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January 24, 2020

A new pricing model for wealth

A new pricing model for wealth

The wealth management industry in Australia has reached an inflection point where the haze of the past 12 months has started to clear and structural changes are emerging.  The revelations of the Royal Commission have called into question long established ways of doing business, regulators are emboldened and there is an increased desire from all industry participants (and their clients) to change the way business is done.  In the past, we tried to preserve existing arrangements (in spite of pressure to change) to protect the way we shared revenue across the value chain. However, it’s our view that the mood has shifted and it’s time for a new, more transparent pricing model.

Historically, the way the industry has priced across the value chain has been complex and beset by layers of cross-subsidisation and rebates, hiding who receives what and making it difficult to assess value for money.

For example:

  • Platforms require managers to pay an average of 30 bps to be included on the platform menu (and anywhere between 0 and 90 bps) 
  • Advisers have required platforms to pay on average 30 bps (perhaps as a volume-based discount for being the preferred platform for an advice group or in the form of a white label margin) 
  • In addition to their platform rebates, some adviser groups have been able to obtain margin from asset managers

The diagram below shows how these rebates impact the value chain for a typical client with around $250K invested in a balanced portfolio.  We show the headline price (in black) and the transparent price (in blue), net of rebates. 

The extent of this distortion of the value chain makes it impossible to understand who is providing good value for the revenue they are actually receiving and to assess performance.

Is it time to move to a transparent pricing structure?

This status quo can’t continue.  We believe that the increasing regulatory focus (particularly the best interest duty, and the approaching end of grandfathered commissions and shelf space fees) and shifting community expectations towards improved transparency and has created the opportunity for a new pricing model – clear and unambiguous (or transparent) pricing. 

To date, there have been significant hurdles to overcome:

  • A reluctance to force changes on advisers
  • The imperative to retain past structures and arrangements (especially where they protected a grandfathered arrangement)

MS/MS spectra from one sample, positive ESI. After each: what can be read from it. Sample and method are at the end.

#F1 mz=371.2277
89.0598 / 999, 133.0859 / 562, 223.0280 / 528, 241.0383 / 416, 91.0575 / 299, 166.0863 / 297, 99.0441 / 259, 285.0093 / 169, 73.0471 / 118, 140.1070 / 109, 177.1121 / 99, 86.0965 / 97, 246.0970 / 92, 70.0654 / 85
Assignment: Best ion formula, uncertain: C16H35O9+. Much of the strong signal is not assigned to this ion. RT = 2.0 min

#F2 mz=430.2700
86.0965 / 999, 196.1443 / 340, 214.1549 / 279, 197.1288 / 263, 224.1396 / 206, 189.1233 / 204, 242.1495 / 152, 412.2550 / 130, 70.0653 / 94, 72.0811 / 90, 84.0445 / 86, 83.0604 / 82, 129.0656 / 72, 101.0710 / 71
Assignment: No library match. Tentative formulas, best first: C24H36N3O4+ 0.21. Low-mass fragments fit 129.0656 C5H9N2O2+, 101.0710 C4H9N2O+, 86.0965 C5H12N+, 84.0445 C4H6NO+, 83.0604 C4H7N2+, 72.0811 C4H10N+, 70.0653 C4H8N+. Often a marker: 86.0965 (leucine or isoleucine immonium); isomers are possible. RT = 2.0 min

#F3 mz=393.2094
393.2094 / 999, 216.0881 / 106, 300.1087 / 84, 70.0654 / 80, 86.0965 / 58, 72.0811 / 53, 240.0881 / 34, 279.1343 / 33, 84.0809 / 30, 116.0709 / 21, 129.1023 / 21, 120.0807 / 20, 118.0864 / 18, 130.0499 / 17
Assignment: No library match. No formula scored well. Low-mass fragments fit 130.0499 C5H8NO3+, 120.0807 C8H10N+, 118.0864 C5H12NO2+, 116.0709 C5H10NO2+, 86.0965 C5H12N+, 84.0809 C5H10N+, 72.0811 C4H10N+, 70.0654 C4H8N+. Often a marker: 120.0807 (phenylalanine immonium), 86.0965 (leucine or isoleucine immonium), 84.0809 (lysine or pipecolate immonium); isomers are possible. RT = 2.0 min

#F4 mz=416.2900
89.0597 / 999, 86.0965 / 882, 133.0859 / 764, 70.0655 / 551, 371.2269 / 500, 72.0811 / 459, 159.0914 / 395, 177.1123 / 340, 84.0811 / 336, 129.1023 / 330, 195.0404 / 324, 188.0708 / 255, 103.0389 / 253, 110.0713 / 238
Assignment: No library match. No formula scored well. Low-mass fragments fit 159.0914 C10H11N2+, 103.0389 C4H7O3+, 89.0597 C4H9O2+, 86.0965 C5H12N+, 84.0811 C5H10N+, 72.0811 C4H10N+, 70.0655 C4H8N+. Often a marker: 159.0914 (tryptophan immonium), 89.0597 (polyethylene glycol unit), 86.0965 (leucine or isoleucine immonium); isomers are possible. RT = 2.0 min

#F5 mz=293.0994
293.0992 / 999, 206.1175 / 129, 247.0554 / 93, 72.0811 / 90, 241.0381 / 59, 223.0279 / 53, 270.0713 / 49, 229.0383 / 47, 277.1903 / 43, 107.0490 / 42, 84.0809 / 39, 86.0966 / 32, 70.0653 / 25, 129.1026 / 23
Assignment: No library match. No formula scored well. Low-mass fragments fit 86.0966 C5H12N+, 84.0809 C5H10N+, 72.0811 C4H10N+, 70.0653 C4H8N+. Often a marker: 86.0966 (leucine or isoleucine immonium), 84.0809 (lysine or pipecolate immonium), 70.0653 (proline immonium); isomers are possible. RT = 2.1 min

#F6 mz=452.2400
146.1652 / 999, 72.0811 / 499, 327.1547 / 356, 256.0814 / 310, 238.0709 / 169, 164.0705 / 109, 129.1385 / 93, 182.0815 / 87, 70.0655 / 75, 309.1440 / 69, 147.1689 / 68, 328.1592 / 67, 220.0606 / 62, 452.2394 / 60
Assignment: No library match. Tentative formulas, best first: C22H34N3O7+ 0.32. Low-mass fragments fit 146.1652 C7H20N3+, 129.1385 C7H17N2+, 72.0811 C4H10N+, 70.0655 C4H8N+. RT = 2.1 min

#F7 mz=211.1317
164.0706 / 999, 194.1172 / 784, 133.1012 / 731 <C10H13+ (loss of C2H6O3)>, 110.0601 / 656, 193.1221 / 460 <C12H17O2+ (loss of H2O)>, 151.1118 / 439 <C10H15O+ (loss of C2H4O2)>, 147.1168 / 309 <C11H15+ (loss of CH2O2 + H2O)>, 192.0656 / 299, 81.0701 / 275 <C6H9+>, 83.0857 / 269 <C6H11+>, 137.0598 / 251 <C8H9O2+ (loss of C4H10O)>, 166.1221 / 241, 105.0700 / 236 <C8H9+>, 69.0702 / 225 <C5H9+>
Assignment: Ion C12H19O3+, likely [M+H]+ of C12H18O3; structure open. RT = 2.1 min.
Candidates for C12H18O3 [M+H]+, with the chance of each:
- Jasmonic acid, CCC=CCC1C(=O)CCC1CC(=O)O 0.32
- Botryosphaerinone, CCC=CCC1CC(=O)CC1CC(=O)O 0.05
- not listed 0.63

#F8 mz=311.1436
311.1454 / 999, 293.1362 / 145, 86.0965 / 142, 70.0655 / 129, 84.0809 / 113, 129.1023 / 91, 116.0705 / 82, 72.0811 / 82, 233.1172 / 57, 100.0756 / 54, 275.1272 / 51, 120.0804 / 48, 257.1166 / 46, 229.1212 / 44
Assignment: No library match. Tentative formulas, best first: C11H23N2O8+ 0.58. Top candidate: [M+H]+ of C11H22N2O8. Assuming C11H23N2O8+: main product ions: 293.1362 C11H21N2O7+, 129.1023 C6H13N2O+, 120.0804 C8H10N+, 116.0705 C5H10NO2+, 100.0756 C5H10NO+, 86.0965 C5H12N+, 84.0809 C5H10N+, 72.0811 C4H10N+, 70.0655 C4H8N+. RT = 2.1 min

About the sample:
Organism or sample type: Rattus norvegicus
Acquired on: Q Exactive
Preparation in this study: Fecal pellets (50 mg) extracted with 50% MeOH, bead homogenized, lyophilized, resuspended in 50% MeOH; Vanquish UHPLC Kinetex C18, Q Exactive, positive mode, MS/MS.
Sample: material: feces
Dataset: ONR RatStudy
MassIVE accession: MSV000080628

• Incentives aligned to internal business outcomes; and
  • Cross-subsidisation of less profitable business units

However, it can be done. In fact, there is a group who already use a transparent pricing structure – industry funds and there’s no doubt they’ve enjoyed a significant competitive advantage as a result of their low prices. In fact, if you compare the cost of investing in an industry fund to the fully loaded administration and asset management price that we saw in the value chain at the beginning of this post, you’ll see that not one retail fund comes close to the price set by industry funds.  That’s, in large part, because of the rebating and cross-subsidisation that retail funds are forced to load into their pricing.

But if retail funds adopted the transparent price and excluded their rebates and cross-subsidies, then we’d start to see a big change – four of the top 20 industry funds would be more expensive than the new, transparent retail price and 10 of the top 20 industry funds will fall within 10 basis points of the naked retail price.

For those looking to adopt this approach there are some important implications. There’s no doubt industry funds have enjoyed a significant competitive advantage as a result of their low-price structures. As long as  platform rebates remain, there is an opportunity for industry funds to capture a significant portion of the mass market who need simple products at a lower cost. However, if platforms were to change their pricing structure to a transparent pricing model and remove the rebates, then retail funds become competitive with industry funds, and provide an opportunity to attract and retain that advised mass-market. 

Who could benefit from making the change?

Of course, breaking the status quo is not easy.  But there is an opportunity to enjoy some early advantages from a change in pricing structure.  An asset manager with a ‘category killer’ product could shift to a transparent pricing structure first.  A manager with a product strong enough that it simply must be on platform menus can lead the way by removing rebates altogether.  Platforms and advisers would still need to have the product, despite the absence of rebates and that will create a catalyst for other managers to follow suit.  Of course, this will take time, all the while our first mover is gaining FUM.

Likewise, a vertically integrated participant might find that a transparent pricing structure makes their (already strong) asset management and platform proposition even more compelling.  Aligned and salaried advisers have a good case to recommend house product and the firm can enjoy some favourable positioning in the market.   Moving to a new pricing model is not going to be easy, and a lot of the heavy lifting will fall to the advice part of the value chain where price has to increase to maintain revenue.  It’s difficult, but it’s not impossible.  The question is, will anyone who can see the commercial upside have the long-term vision to make the move?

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